Simon Carr:

The Sketch: Chris Bryant's J’Accuse moment

 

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Sensational scenes in the House! Chamber-wide shouting, localised growling, some howling, double-handed pointing from Francis Maude, Ivan Lewis playing pat-a-cake with piles of documents, the Speaker adding to his hate crimes against the Tories, Anna Soubry white with anger, Michael Gove Churchillian in facial pomp, Chris Bryant overplaying his hand and probably spoiling the parliamentary case against Hunt.

“He has lied to Parliament,” he said, to Tory shock. It was Bryant’s J’Accuse moment. He’s playing one-up with Tom Watson for headline chasing.

You can’t call people liars in the House of Commons. There was a small, polite riot. Mark Francois’ face bulged like a boil. One or two jaws actually fell open. George Osborne looked as though he for one wouldn’t forget this.

In the previous quarter hour, Bercow’s chairmanship of the Commons had returned to long-run form. He’d loftily swatted Anna Soubry and her “two years in the House”; he had chastised Michael Gove for 88 words for a two-word heckle. And as he did you could see the realisation settling in the Tory benches that the Speaker really doesn’t like them.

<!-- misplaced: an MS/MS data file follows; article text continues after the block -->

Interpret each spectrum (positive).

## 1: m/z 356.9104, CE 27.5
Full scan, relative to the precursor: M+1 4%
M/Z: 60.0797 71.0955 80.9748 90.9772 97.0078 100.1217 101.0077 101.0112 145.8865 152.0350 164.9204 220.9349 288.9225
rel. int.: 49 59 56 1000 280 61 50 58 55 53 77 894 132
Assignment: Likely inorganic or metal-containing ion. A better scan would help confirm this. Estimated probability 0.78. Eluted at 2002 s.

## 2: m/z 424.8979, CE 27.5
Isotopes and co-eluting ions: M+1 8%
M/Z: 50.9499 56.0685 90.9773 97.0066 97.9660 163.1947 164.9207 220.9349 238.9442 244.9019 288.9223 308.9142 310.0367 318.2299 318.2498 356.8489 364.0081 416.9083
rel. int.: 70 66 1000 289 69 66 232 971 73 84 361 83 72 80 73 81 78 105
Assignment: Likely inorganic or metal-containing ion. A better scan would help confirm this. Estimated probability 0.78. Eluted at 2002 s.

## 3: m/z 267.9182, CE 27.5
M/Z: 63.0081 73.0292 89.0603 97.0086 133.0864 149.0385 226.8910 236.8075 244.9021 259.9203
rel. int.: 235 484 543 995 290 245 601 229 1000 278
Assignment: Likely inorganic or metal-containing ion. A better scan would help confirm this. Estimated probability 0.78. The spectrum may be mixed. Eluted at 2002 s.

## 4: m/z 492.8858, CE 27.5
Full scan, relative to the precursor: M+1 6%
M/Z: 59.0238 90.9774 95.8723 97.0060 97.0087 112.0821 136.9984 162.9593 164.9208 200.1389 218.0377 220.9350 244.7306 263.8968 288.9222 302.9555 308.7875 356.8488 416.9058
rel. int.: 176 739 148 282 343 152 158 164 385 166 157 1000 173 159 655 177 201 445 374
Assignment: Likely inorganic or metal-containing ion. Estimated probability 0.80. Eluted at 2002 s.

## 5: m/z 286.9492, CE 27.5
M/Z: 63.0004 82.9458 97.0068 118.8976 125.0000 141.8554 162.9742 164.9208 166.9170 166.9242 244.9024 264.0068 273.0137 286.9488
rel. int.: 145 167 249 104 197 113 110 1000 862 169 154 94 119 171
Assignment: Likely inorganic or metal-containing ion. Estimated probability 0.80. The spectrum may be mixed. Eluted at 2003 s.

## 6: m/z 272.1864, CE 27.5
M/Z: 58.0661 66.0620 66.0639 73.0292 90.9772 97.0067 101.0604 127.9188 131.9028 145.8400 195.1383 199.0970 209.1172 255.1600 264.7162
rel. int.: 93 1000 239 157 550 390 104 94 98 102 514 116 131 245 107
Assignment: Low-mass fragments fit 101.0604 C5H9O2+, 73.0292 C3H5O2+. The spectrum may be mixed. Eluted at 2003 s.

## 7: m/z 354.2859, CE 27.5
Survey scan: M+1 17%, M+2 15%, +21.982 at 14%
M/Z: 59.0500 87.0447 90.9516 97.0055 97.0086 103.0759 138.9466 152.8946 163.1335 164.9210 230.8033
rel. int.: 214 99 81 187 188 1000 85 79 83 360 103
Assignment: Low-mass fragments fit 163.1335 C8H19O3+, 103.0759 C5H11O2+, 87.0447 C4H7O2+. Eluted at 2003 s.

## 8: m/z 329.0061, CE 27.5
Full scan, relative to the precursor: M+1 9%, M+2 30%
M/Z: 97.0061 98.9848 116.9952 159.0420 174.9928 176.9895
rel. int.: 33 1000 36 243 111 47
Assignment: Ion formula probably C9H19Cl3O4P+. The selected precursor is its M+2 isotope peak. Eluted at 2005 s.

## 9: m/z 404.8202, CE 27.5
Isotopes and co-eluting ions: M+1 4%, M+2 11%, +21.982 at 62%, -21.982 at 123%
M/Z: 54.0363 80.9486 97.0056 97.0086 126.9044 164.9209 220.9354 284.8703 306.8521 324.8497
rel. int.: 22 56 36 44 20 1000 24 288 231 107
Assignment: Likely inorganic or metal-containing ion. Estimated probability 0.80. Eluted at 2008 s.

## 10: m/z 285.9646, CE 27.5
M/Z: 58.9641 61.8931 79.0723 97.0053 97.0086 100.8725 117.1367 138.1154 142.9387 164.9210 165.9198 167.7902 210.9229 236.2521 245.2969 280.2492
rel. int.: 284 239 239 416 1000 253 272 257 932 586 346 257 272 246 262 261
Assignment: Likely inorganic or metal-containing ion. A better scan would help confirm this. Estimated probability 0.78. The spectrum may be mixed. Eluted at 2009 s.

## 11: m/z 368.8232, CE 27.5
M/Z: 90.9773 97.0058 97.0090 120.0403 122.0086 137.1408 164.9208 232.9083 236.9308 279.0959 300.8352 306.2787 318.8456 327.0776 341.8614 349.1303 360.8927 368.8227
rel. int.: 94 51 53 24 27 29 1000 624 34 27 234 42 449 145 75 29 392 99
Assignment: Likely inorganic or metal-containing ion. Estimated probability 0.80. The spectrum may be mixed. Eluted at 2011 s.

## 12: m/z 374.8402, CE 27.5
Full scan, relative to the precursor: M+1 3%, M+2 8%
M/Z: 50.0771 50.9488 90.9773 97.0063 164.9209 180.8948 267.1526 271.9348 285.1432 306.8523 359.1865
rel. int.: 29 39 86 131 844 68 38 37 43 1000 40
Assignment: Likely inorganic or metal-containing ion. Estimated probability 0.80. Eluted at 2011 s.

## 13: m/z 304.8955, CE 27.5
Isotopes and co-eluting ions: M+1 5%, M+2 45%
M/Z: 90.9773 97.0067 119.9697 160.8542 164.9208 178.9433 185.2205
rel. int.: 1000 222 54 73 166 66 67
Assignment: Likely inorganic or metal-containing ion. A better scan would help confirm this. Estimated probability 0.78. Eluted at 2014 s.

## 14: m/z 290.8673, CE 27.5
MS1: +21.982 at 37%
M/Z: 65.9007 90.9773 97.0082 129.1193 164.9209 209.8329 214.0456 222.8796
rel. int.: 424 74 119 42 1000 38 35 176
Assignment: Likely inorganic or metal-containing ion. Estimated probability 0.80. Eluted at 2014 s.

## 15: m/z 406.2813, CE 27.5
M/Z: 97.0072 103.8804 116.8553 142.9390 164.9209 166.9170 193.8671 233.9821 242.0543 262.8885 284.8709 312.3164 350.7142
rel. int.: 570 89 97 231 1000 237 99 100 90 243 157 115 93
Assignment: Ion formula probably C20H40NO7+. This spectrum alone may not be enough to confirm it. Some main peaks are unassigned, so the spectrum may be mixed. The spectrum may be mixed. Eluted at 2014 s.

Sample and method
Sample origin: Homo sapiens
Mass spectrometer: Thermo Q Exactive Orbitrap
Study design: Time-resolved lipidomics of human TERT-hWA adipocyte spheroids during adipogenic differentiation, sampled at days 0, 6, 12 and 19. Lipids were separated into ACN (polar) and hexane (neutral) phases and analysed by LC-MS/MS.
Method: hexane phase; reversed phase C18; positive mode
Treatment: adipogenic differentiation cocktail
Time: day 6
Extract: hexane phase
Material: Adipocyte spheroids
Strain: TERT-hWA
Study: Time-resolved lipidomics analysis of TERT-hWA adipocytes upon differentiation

Allowing this most forbidden word to be used is, whatever the defence, an act of war.

Sir George Young cantilevered himself up to the dispatch box. “I’m not sure whether everyone heard correctly the allegation,” he said gently. “Lying to parliament . . . is in parliamentary language and should be withdrawn.” That is indeed everyone’s understanding. “With great respect to your office,” Jeremy Hunt quavered, “there is a huge difference between . . . etc”.

The Speaker, rattled, fell to bluster. “”There is a Motion. That Motion is being debated. I will be the arbiter of order, and I know he will leave that to me.”

The Clerk’s “media office” (what the Clerk is doing with a media office is anyone’s guess) says it’s in order – but for no obviously good reason. If your name appears in a Motion people can call you a liar, it was explained to me. Happens quite often. When? And where’s it written down? Er, I’ll get back to you.”

It's a rotten ruling, and if anyone other than the Speaker's pet had tried to get away with it they would have been slapped silly.

If the Speaker is ousted at the beginning of the next Parliament, yesterday’s events will feature in every report of his fall.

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